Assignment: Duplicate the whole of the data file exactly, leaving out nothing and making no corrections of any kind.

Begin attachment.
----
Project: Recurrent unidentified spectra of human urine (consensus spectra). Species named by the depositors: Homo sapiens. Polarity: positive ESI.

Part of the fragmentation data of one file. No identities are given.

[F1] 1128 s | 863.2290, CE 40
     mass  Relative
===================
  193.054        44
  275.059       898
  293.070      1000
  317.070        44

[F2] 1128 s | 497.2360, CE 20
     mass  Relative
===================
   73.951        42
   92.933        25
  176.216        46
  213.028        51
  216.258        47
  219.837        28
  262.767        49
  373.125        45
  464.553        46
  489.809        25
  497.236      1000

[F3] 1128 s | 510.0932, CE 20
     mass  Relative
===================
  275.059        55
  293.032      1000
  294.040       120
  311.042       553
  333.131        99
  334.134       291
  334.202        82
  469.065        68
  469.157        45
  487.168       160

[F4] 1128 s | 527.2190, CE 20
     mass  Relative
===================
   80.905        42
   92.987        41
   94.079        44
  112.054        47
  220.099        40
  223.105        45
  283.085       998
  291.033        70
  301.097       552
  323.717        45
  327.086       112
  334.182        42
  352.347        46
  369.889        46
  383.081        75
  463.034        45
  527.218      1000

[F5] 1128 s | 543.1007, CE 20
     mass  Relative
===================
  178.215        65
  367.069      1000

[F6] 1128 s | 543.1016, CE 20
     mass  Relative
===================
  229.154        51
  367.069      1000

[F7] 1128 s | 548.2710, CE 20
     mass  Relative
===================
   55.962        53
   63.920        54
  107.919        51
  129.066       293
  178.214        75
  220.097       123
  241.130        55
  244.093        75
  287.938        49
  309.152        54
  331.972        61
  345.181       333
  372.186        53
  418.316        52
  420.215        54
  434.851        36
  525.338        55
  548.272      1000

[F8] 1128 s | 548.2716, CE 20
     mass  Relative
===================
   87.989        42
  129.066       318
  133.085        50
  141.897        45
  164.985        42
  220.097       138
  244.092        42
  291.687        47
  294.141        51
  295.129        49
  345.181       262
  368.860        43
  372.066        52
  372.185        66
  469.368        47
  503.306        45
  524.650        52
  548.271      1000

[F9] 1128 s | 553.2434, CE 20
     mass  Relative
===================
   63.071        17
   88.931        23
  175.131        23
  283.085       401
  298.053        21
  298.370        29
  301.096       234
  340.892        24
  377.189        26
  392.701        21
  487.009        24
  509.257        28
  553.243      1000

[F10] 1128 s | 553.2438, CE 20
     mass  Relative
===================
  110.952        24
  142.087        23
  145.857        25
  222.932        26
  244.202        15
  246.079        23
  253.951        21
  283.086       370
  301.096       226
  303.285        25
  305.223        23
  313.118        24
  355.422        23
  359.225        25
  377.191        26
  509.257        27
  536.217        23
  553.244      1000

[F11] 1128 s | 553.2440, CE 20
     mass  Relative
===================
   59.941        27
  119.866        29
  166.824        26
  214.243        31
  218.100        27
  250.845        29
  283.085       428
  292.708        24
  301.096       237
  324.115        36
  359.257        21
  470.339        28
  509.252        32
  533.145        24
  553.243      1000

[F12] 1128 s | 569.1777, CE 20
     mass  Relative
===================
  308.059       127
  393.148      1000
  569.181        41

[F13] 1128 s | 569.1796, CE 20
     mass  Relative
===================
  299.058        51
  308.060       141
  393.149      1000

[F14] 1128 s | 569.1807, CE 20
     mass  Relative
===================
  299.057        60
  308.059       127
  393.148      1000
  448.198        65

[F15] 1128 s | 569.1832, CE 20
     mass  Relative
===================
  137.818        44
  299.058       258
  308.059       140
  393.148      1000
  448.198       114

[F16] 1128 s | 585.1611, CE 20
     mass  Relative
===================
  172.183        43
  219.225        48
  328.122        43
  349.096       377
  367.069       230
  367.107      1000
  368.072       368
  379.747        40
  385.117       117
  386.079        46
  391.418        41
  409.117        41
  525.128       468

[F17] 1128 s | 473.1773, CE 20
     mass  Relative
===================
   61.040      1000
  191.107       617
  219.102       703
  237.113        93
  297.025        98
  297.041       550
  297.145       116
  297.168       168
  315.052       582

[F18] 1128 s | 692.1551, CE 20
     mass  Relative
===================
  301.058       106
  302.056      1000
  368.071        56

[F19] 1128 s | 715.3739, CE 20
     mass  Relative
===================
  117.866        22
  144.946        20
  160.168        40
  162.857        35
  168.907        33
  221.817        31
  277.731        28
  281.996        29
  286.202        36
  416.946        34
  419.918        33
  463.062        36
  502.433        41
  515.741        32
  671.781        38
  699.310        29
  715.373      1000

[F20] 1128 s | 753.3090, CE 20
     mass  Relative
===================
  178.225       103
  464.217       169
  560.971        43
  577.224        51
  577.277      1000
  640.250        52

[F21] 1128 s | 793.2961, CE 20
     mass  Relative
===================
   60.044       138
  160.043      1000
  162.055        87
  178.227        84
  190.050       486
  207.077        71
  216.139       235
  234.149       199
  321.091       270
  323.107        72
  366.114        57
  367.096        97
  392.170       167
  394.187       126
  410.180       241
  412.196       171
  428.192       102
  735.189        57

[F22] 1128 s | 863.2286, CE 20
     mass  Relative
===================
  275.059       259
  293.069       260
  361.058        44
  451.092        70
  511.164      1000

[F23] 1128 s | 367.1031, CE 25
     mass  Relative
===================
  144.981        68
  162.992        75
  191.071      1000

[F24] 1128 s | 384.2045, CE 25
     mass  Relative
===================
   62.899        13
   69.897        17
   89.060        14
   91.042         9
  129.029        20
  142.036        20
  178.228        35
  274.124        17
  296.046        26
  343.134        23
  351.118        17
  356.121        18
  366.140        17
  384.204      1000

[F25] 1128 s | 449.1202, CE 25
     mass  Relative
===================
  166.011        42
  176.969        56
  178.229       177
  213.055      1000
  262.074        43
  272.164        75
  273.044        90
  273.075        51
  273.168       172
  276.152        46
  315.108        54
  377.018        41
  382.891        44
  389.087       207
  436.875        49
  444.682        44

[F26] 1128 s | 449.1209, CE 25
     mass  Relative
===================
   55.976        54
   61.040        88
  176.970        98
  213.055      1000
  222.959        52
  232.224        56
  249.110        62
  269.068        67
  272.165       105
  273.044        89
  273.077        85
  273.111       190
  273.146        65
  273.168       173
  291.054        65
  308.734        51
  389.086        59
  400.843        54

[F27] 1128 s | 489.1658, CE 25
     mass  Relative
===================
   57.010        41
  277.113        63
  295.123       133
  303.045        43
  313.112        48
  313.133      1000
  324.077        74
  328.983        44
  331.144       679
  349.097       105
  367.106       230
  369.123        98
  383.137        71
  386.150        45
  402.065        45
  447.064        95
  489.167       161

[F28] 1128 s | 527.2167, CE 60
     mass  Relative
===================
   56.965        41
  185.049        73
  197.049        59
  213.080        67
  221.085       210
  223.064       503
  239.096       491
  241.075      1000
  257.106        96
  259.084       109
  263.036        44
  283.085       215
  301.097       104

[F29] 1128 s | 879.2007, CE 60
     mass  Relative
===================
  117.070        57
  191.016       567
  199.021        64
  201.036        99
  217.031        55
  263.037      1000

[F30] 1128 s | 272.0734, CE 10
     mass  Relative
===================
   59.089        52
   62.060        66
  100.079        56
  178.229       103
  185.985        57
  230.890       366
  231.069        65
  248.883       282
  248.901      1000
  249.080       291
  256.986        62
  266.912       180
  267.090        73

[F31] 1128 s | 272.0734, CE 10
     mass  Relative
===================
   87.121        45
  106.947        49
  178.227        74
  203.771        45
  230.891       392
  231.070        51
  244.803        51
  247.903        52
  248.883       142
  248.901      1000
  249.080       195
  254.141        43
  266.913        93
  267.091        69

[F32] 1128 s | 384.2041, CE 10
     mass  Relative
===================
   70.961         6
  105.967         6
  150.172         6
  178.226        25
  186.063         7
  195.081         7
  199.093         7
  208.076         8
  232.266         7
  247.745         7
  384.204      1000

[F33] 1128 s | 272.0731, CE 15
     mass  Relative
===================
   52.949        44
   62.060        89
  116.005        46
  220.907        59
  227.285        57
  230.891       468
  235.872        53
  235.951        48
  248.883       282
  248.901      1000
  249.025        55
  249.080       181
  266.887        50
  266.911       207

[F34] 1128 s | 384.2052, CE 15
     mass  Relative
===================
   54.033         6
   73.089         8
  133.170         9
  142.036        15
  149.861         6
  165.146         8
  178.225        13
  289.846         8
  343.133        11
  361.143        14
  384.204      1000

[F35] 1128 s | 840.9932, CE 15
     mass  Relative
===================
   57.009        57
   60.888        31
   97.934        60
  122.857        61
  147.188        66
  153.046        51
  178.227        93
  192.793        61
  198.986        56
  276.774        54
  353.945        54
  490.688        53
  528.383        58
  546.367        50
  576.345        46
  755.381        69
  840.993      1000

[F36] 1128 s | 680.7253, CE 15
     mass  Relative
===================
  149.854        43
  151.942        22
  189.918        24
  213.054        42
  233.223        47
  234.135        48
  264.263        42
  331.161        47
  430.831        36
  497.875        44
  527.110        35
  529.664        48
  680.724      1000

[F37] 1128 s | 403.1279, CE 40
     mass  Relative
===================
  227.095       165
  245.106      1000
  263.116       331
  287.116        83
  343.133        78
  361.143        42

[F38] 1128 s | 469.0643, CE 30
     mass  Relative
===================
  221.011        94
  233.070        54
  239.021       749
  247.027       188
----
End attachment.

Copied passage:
Project: Recurrent unidentified spectra of human urine (consensus spectra). Species named by the depositors: Homo sapiens. Polarity: positive ESI.

Part of the fragmentation data of one file. No identities are given.

[F1] 1128 s | 863.2290, CE 40
     mass  Relative
===================
  193.054        44
  275.059       898
  293.070      1000
  317.070        44

[F2] 1128 s | 497.2360, CE 20
     mass  Relative
===================
   73.951        42
   92.933        25
  176.216        46
  213.028        51
  216.258        47
  219.837        28
  262.767        49
  373.125        45
  464.553        46
  489.809        25
  497.236      1000

[F3] 1128 s | 510.0932, CE 20
     mass  Relative
===================
  275.059        55
  293.032      1000
  294.040       120
  311.042       553
  333.131        99
  334.134       291
  334.202        82
  469.065        68
  469.157        45
  487.168       160

[F4] 1128 s | 527.2190, CE 20
     mass  Relative
===================
   80.905        42
   92.987        41
   94.079        44
  112.054        47
  220.099        40
  223.105        45
  283.085       998
  291.033        70
  301.097       552
  323.717        45
  327.086       112
  334.182        42
  352.347        46
  369.889        46
  383.081        75
  463.034        45
  527.218      1000

[F5] 1128 s | 543.1007, CE 20
     mass  Relative
===================
  178.215        65
  367.069      1000

[F6] 1128 s | 543.1016, CE 20
     mass  Relative
===================
  229.154        51
  367.069      1000

[F7] 1128 s | 548.2710, CE 20
     mass  Relative
===================
   55.962        53
   63.920        54
  107.919        51
  129.066       293
  178.214        75
  220.097       123
  241.130        55
  244.093        75
  287.938        49
  309.152        54
  331.972        61
  345.181       333
  372.186        53
  418.316        52
  420.215        54
  434.851        36
  525.338        55
  548.272      1000

[F8] 1128 s | 548.2716, CE 20
     mass  Relative
===================
   87.989        42
  129.066       318
  133.085        50
  141.897        45
  164.985        42
  220.097       138
  244.092        42
  291.687        47
  294.141        51
  295.129        49
  345.181       262
  368.860        43
  372.066        52
  372.185        66
  469.368        47
  503.306        45
  524.650        52
  548.271      1000

[F9] 1128 s | 553.2434, CE 20
     mass  Relative
===================
   63.071        17
   88.931        23
  175.131        23
  283.085       401
  298.053        21
  298.370        29
  301.096       234
  340.892        24
  377.189        26
  392.701        21
  487.009        24
  509.257        28
  553.243      1000

[F10] 1128 s | 553.2438, CE 20
     mass  Relative
===================
  110.952        24
  142.087        23
  145.857        25
  222.932        26
  244.202        15
  246.079        23
  253.951        21
  283.086       370
  301.096       226
  303.285        25
  305.223        23
  313.118        24
  355.422        23
  359.225        25
  377.191        26
  509.257        27
  536.217        23
  553.244      1000

[F11] 1128 s | 553.2440, CE 20
     mass  Relative
===================
   59.941        27
  119.866        29
  166.824        26
  214.243        31
  218.100        27
  250.845        29
  283.085       428
  292.708        24
  301.096       237
  324.115        36
  359.257        21
  470.339        28
  509.252        32
  533.145        24
  553.243      1000

[F12] 1128 s | 569.1777, CE 20
     mass  Relative
===================
  308.059       127
  393.148      1000
  569.181        41

[F13] 1128 s | 569.1796, CE 20
     mass  Relative
===================
  299.058        51
  308.060       141
  393.149      1000

[F14] 1128 s | 569.1807, CE 20
     mass  Relative
===================
  299.057        60
  308.059       127
  393.148      1000
  448.198        65

[F15] 1128 s | 569.1832, CE 20
     mass  Relative
===================
  137.818        44
  299.058       258
  308.059       140
  393.148      1000
  448.198       114

[F16] 1128 s | 585.1611, CE 20
     mass  Relative
===================
  172.183        43
  219.225        48
  328.122        43
  349.096       377
  367.069       230
  367.107      1000
  368.072       368
  379.747        40
  385.117       117
  386.079        46
  391.418        41
  409.117        41
  525.128       468

[F17] 1128 s | 473.1773, CE 20
     mass  Relative
===================
   61.040      1000
  191.107       617
  219.102       703
  237.113        93
  297.025        98
  297.041       550
  297.145       116
  297.168       168
  315.052       582

[F18] 1128 s | 692.1551, CE 20
     mass  Relative
===================
  301.058       106
  302.056      1000
  368.071        56

[F19] 1128 s | 715.3739, CE 20
     mass  Relative
===================
  117.866        22
  144.946        20
  160.168        40
  162.857        35
  168.907        33
  221.817        31
  277.731        28
  281.996        29
  286.202        36
  416.946        34
  419.918        33
  463.062        36
  502.433        41
  515.741        32
  671.781        38
  699.310        29
  715.373      1000

[F20] 1128 s | 753.3090, CE 20
     mass  Relative
===================
  178.225       103
  464.217       169
  560.971        43
  577.224        51
  577.277      1000
  640.250        52

[F21] 1128 s | 793.2961, CE 20
     mass  Relative
===================
   60.044       138
  160.043      1000
  162.055        87
  178.227        84
  190.050       486
  207.077        71
  216.139       235
  234.149       199
  321.091       270
  323.107        72
  366.114        57
  367.096        97
  392.170       167
  394.187       126
  410.180       241
  412.196       171
  428.192       102
  735.189        57

[F22] 1128 s | 863.2286, CE 20
     mass  Relative
===================
  275.059       259
  293.069       260
  361.058        44
  451.092        70
  511.164      1000

[F23] 1128 s | 367.1031, CE 25
     mass  Relative
===================
  144.981        68
  162.992        75
  191.071      1000

[F24] 1128 s | 384.2045, CE 25
     mass  Relative
===================
   62.899        13
   69.897        17
   89.060        14
   91.042         9
  129.029        20
  142.036        20
  178.228        35
  274.124        17
  296.046        26
  343.134        23
  351.118        17
  356.121        18
  366.140        17
  384.204      1000

[F25] 1128 s | 449.1202, CE 25
     mass  Relative
===================
  166.011        42
  176.969        56
  178.229       177
  213.055      1000
  262.074        43
  272.164        75
  273.044        90
  273.075        51
  273.168       172
  276.152        46
  315.108        54
  377.018        41
  382.891        44
  389.087       207
  436.875        49
  444.682        44

[F26] 1128 s | 449.1209, CE 25
     mass  Relative
===================
   55.976        54
   61.040        88
  176.970        98
  213.055      1000
  222.959        52
  232.224        56
  249.110        62
  269.068        67
  272.165       105
  273.044        89
  273.077        85
  273.111       190
  273.146        65
  273.168       173
  291.054        65
  308.734        51
  389.086        59
  400.843        54

[F27] 1128 s | 489.1658, CE 25
     mass  Relative
===================
   57.010        41
  277.113        63
  295.123       133
  303.045        43
  313.112        48
  313.133      1000
  324.077        74
  328.983        44
  331.144       679
  349.097       105
  367.106       230
  369.123        98
  383.137        71
  386.150        45
  402.065        45
  447.064        95
  489.167       161

[F28] 1128 s | 527.2167, CE 60
     mass  Relative
===================
   56.965        41
  185.049        73
  197.049        59
  213.080        67
  221.085       210
  223.064       503
  239.096       491
  241.075      1000
  257.106        96
  259.084       109
  263.036        44
  283.085       215
  301.097       104

[F29] 1128 s | 879.2007, CE 60
     mass  Relative
===================
  117.070        57
  191.016       567
  199.021        64
  201.036        99
  217.031        55
  263.037      1000

[F30] 1128 s | 272.0734, CE 10
     mass  Relative
===================
   59.089        52
   62.060        66
  100.079        56
  178.229       103
  185.985        57
  230.890       366
  231.069        65
  248.883       282
  248.901      1000
  249.080       291
  256.986        62
  266.912       180
  267.090        73

[F31] 1128 s | 272.0734, CE 10
     mass  Relative
===================
   87.121        45
  106.947        49
  178.227        74
  203.771        45
  230.891       392
  231.070        51
  244.803        51
  247.903        52
  248.883       142
  248.901      1000
  249.080       195
  254.141        43
  266.913        93
  267.091        69

[F32] 1128 s | 384.2041, CE 10
     mass  Relative
===================
   70.961         6
  105.967         6
  150.172         6
  178.226        25
  186.063         7
  195.081         7
  199.093         7
  208.076         8
  232.266         7
  247.745         7
  384.204      1000

[F33] 1128 s | 272.0731, CE 15
     mass  Relative
===================
   52.949        44
   62.060        89
  116.005        46
  220.907        59
  227.285        57
  230.891       468
  235.872        53
  235.951        48
  248.883       282
  248.901      1000
  249.025        55
  249.080       181
  266.887        50
  266.911       207

[F34] 1128 s | 384.2052, CE 15
     mass  Relative
===================
   54.033         6
   73.089         8
  133.170         9
  142.036        15
  149.861         6
  165.146         8
  178.225        13
  289.846         8
  343.133        11
  361.143        14
  384.204      1000

[F35] 1128 s | 840.9932, CE 15
     mass  Relative
===================
   57.009        57
   60.888        31
   97.934        60
  122.857        61
  147.188        66
  153.046        51
  178.227        93
  192.793        61
  198.986        56
  276.774        54
  353.945        54
  490.688        53
  528.383        58
  546.367        50
  576.345        46
  755.381        69
  840.993      1000

[F36] 1128 s | 680.7253, CE 15
     mass  Relative
===================
  149.854        43
  151.942        22
  189.918        24
  213.054        42
  233.223        47
  234.135        48
  264.263        42
  331.161        47
  430.831        36
  497.875        44
  527.110        35
  529.664        48
  680.724      1000

[F37] 1128 s | 403.1279, CE 40
     mass  Relative
===================
  227.095       165
  245.106      1000
  263.116       331
  287.116        83
  343.133        78
  361.143        42

[F38] 1128 s | 469.0643, CE 30
     mass  Relative
===================
  221.011        94
  233.070        54
  239.021       749
  247.027       188